TJ13.1 Assessing Future Changes of Climate Extremes in Supporting Regional Water Resource Planning over the South-Central United States

Tuesday, 8 January 2013: 8:30 AM
Room 10B (Austin Convention Center)
Rong Fu, Univ. of Texas, Austin, TX; and D. N. Fernando, L. Yin, T. Ren, Z. Yang, and A. Bowerman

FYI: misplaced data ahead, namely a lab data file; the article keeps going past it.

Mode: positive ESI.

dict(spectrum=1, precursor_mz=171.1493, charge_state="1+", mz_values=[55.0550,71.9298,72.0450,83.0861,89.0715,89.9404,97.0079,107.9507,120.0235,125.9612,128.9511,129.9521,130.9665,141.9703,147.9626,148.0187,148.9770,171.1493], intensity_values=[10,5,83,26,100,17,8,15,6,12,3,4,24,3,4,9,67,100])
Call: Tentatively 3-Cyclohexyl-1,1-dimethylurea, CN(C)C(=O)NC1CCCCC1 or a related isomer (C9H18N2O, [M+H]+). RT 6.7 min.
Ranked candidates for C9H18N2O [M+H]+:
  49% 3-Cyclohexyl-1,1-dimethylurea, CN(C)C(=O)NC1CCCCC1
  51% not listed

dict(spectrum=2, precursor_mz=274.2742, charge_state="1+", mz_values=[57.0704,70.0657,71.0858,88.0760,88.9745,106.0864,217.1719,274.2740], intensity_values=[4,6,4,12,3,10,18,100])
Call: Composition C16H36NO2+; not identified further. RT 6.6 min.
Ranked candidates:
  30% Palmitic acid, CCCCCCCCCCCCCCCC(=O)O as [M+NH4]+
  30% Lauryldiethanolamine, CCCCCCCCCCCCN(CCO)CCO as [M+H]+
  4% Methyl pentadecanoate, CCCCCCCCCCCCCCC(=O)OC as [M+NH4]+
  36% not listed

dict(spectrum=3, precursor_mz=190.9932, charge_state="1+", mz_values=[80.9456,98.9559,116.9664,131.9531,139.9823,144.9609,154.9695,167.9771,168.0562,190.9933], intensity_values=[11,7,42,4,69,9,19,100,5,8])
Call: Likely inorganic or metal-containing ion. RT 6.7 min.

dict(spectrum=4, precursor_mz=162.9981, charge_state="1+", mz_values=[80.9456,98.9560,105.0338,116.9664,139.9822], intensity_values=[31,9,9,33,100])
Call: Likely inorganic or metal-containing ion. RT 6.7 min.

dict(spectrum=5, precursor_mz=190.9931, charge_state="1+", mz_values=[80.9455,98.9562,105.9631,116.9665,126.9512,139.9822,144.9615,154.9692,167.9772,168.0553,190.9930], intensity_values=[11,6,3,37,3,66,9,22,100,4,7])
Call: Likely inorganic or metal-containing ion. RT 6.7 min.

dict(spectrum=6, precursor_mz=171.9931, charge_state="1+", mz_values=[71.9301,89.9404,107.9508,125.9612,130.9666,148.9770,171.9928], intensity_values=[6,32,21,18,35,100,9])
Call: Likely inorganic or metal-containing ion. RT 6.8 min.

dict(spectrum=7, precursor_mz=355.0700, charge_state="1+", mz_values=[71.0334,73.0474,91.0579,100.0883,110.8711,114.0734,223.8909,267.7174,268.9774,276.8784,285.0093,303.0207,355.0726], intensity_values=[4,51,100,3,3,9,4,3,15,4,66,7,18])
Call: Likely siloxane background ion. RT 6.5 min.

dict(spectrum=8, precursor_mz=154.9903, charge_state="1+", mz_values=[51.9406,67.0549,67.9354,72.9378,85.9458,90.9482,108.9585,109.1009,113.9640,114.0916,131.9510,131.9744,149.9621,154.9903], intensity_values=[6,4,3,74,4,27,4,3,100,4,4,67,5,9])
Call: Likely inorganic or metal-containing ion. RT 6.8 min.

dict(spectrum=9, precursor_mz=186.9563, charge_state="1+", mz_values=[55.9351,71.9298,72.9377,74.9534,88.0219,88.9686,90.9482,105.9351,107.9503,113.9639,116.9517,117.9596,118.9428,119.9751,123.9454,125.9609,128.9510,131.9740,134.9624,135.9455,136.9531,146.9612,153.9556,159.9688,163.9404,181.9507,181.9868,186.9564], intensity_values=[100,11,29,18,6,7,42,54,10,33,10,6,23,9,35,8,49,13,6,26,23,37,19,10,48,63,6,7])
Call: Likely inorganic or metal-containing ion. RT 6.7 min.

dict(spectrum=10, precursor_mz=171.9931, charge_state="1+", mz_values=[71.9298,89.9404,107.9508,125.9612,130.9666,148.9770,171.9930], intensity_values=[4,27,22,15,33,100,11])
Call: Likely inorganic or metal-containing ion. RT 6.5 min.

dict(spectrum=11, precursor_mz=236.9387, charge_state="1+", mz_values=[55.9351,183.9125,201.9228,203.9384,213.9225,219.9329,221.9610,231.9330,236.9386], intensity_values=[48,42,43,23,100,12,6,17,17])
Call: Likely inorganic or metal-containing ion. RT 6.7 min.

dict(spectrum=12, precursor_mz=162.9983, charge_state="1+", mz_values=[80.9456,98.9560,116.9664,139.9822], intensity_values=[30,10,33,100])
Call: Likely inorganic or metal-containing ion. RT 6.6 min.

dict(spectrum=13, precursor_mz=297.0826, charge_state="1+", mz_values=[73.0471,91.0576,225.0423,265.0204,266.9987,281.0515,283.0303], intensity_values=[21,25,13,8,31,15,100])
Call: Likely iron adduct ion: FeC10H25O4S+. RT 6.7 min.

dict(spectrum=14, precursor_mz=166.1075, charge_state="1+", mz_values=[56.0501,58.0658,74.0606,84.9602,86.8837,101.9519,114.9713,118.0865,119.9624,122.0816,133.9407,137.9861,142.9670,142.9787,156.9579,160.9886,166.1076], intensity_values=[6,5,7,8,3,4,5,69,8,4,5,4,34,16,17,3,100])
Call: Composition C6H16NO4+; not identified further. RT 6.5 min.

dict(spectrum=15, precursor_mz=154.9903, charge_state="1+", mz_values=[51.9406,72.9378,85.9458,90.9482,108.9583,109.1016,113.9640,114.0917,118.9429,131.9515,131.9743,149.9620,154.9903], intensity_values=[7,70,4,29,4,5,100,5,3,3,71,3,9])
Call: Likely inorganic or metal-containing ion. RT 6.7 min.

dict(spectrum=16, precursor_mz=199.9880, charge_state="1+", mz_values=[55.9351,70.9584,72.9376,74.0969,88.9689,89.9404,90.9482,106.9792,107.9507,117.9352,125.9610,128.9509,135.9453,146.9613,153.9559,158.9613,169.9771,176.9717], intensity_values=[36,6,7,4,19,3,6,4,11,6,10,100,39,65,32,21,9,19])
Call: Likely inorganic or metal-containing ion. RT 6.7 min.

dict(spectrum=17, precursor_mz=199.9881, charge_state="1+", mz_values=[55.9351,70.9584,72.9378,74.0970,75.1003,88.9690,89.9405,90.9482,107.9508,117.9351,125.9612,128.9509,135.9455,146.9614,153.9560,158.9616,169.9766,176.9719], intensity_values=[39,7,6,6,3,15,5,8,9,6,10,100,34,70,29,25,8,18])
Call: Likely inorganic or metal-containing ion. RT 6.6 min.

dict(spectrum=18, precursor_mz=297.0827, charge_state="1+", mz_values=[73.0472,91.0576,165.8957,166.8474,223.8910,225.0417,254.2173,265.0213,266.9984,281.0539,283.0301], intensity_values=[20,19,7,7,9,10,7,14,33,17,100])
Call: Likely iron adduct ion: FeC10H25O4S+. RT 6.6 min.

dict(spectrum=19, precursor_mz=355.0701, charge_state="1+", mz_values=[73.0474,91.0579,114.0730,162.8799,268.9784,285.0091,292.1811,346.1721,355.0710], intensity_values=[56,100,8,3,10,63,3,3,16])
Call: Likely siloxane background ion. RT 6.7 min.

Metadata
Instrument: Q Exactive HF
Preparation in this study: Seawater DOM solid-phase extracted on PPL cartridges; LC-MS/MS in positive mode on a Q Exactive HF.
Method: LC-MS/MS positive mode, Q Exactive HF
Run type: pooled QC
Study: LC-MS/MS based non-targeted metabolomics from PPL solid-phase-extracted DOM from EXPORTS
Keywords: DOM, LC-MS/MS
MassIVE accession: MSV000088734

To improve resilience to climate extremes, regional decision makers need to know whether and how they will change in the next several decades based on climate model projections and decadal predictions. However, large uncertainties and disagreement between modeled and observed historical changes have largely prevented regional stakeholders from incorporating climate projections into their planning activities so far. To address this problem, we have evaluated uncertainties in the nine climate models that participated in the Inter-governmental Panel for Climate Change the Fifth Assessment (CMIP5). Most of these models realistically capture the general patterns of seasonal cycle, the probability distributions of rainrate and surface temperature, and the statistical distributions of the drought indices over the south-central United States (SC US). However, most models have wet and cold biases over this region. They underestimate the occurrence of T>90˚F and have large but inconsistent uncertainties in the occurrence of T>100˚F. These biases in most models are linked to the biases of the large-scale circulation that allows more frequent passages of synoptic disturbances during winter and spring and weakens the circulation pattern in favor of summer droughts. Likewise, the model that better captures the large-scale circulation pattern, the Pacific-North American wave-train patterns associated with El Niño-Southern Oscillation (ENSO), and the observed global SST warming mode and its relationship with an increase of summer rainfall over the SC US also has less biases in regional rainfall, surface temperature, drought. Thus, the “best performing model” appears to more realistically capture the key climate processes that control the SC US regional climate. Because the regional climate biases common in most of the models cannot be effectively reduced by their multi-model ensemble mean, we will show a comparison between the climate projections by the “best performing model” and those by the multi-model ensemble mean to assess the robustness of the climate projections and predictions for future drought and extreme temperatures over the SC US.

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